Harry be careful of Circuit City deals, on a few things they cut prices 5-10% but they marked them up to MSRP. So you might think you're saving a lot on that TV, but it maybe cheaper at Best Buy. The best deals will be had in February and early March.

I have had bad experience in the past from Comp USA’s liquidation. They raise all the products prices and then discount to trick the consumer. A lot of people fall for it, and it's worse when they get a liquidator, as Circuit City has now. Here are two articles on it. It’s good they're closing, another example of poor customer services, and financial kids thinking they can treat a retail operation as if it’s a financial company, with little regard to customers. Here are a couple of articles, "Circuit City Closeout Deals Aren't Deals at all." AndCircuit City closings begin, lines form, bargains await.

Australian Open Tennis began this weekend. The huge time difference makes this ideal for TiVo. Enjoy. (M Men, W = Women, D = Doubles. All times EST.)

Secrets of life -- part 1
During a commercial airline flight an Air Force Pilot was seated next to a young mother with a baby in arms. When the baby began crying during the descent for landing, the mother began nursing the infant as discreetly as possible.

The pilot pretended not to notice and, upon disembarking, he gallantly offered his assistance to help with the various baby-related impedimenta.

When the young mother expressed her gratitude, the pilot responded, "Gosh, that's a good looking baby...and he sure was hungry!"

Somewhat embarrassed, the mother explained that her pediatrician said nursing would help alleviate the pressure in the baby's ears.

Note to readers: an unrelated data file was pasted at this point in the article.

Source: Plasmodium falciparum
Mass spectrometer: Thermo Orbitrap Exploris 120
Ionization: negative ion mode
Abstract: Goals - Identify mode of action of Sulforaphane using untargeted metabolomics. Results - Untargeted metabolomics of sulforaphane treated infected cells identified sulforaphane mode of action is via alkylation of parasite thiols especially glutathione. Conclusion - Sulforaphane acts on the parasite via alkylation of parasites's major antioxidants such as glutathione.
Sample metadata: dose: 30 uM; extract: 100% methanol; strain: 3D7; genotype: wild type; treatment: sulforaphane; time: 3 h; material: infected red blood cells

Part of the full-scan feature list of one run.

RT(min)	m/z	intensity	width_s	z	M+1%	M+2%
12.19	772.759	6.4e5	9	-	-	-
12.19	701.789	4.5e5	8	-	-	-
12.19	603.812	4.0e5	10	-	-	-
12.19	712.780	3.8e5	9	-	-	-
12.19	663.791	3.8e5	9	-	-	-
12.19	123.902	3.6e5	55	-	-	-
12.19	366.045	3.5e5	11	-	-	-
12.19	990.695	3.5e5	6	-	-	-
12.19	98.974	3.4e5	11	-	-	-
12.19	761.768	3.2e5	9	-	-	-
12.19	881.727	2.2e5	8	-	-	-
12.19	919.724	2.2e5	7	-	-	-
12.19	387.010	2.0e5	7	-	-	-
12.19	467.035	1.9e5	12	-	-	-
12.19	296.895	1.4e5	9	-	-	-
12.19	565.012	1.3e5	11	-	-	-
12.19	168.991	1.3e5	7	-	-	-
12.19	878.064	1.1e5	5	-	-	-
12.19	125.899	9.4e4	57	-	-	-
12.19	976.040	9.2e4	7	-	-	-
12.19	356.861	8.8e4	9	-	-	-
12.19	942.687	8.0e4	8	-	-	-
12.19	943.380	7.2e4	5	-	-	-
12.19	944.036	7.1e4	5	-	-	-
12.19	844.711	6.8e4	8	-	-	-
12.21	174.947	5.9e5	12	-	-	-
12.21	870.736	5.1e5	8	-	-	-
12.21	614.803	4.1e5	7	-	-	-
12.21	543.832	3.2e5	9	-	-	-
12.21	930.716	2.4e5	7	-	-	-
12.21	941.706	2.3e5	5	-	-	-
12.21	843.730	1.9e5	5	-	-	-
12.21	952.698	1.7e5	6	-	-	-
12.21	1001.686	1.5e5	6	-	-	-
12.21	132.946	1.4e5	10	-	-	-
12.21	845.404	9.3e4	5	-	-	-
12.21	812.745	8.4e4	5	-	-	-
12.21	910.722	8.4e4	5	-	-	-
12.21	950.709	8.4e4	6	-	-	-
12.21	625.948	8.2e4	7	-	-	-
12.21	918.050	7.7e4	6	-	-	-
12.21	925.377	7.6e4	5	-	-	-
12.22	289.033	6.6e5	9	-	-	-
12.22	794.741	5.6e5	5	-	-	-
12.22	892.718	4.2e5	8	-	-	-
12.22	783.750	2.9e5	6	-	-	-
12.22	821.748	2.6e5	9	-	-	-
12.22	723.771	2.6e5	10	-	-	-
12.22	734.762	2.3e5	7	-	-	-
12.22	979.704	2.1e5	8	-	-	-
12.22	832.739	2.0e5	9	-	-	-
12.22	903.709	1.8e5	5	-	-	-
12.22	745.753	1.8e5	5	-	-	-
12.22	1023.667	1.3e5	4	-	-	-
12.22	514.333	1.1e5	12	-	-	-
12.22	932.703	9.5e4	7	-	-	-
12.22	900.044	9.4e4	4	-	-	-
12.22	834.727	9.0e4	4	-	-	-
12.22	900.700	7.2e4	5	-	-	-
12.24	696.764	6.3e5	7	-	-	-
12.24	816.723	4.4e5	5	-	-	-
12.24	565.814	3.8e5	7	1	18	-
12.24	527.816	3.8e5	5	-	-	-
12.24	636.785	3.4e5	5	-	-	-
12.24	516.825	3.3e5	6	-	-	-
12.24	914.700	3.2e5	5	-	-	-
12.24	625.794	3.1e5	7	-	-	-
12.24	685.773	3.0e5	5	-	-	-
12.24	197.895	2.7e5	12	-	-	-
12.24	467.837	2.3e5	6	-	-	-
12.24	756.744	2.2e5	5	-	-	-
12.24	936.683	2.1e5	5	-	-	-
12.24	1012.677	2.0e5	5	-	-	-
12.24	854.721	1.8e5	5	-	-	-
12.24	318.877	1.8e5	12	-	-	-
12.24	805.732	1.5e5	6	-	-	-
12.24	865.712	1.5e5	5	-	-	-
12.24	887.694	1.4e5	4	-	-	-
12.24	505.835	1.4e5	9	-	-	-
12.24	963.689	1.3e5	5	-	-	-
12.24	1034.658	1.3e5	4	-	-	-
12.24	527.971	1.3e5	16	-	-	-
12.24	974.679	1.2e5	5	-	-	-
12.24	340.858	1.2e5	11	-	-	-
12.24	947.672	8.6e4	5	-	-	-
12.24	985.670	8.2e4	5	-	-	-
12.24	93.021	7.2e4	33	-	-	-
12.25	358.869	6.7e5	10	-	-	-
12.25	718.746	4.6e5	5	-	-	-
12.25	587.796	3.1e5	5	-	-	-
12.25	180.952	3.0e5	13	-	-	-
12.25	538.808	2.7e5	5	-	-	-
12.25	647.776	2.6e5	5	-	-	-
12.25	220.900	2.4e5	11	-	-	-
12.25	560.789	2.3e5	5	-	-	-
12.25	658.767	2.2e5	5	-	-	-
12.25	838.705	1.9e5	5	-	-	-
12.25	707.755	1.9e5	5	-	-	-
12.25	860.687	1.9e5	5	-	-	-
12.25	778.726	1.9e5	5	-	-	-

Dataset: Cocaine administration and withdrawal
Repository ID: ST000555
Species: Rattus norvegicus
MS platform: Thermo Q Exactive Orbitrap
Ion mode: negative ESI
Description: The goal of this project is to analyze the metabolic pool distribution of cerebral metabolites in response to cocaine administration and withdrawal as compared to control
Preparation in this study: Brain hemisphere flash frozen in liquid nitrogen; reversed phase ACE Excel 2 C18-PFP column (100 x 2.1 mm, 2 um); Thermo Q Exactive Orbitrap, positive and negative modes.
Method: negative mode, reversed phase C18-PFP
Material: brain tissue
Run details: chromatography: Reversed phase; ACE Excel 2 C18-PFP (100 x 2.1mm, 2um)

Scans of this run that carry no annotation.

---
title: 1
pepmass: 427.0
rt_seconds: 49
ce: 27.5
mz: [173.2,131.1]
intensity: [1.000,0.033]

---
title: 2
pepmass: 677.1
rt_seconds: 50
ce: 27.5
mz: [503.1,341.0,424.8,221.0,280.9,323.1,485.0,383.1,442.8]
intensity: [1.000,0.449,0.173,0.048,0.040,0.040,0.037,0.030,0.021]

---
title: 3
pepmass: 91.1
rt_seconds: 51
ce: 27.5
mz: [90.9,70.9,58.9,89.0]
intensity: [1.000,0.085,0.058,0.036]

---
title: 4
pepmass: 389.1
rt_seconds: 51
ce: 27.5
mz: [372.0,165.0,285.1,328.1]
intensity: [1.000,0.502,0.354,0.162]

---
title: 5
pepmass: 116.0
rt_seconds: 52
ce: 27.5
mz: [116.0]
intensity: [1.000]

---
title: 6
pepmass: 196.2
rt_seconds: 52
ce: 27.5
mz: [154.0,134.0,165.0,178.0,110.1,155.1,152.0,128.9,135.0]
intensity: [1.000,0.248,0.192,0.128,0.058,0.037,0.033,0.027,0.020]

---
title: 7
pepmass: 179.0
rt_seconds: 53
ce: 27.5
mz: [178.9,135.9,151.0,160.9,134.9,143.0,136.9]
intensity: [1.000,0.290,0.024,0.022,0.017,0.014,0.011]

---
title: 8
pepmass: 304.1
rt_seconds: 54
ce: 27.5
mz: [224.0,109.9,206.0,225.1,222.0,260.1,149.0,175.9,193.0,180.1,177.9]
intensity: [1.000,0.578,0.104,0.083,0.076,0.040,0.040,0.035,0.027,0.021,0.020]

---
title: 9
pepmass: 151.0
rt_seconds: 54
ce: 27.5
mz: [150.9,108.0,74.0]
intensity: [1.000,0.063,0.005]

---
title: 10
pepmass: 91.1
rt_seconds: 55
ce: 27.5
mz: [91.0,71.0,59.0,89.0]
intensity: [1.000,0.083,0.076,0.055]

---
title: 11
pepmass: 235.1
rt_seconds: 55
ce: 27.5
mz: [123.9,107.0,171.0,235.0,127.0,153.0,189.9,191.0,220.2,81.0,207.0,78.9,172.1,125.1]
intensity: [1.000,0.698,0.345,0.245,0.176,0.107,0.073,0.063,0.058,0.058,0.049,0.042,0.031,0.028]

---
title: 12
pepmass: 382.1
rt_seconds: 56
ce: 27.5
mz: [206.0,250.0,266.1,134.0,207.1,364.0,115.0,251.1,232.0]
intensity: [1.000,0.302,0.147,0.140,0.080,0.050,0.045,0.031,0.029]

The Air Force Pilot sadly shook his head, and in true pilot fashion exclaimed, "And all these years, I've been chewing gum."

Secrets of life -- part 2
A mortician was working late one night. He examined the body of Mr. Schwartz, about to be cremated, and made a startling discovery. Schwartz had the largest private part he had ever seen!

"I'm sorry Mr. Schwartz," the mortician commented, "I can't allow you to be cremated with such an impressive private part. It must be saved for posterity." So, he removed it, stuffed it into his briefcase, and took it home

"I have something to show you won't believe," he said to his wife, opening his briefcase.

"My God!" the wife exclaimed, "Schwartz is dead!"

This column is about my personal search for the perfect investment. I don't give investment advice. For that you have to be registered with regulatory authorities, which I am not. I am a reporter and an investor. I make my daily column -- Monday through Friday -- freely available for three reasons: Writing is good for sorting things out in my brain. Second, the column is research for a book I'm writing called "In Search of the Perfect Investment." Third, I encourage my readers to send me their ideas, concerns and experiences. That way we can all learn together. My email address is . You can't click on my email address. You have to re-type it . This protects me from software scanning the Internet for email addresses to spam. I have no role in choosing the Google ads on this site. Thus I cannot endorse, though some look interesting. If you click on a link, Google may send me money. Please note I'm not suggesting you do. That money, if there is any, may help pay Michael's business school tuition. Read more about Google AdSense, click here and here.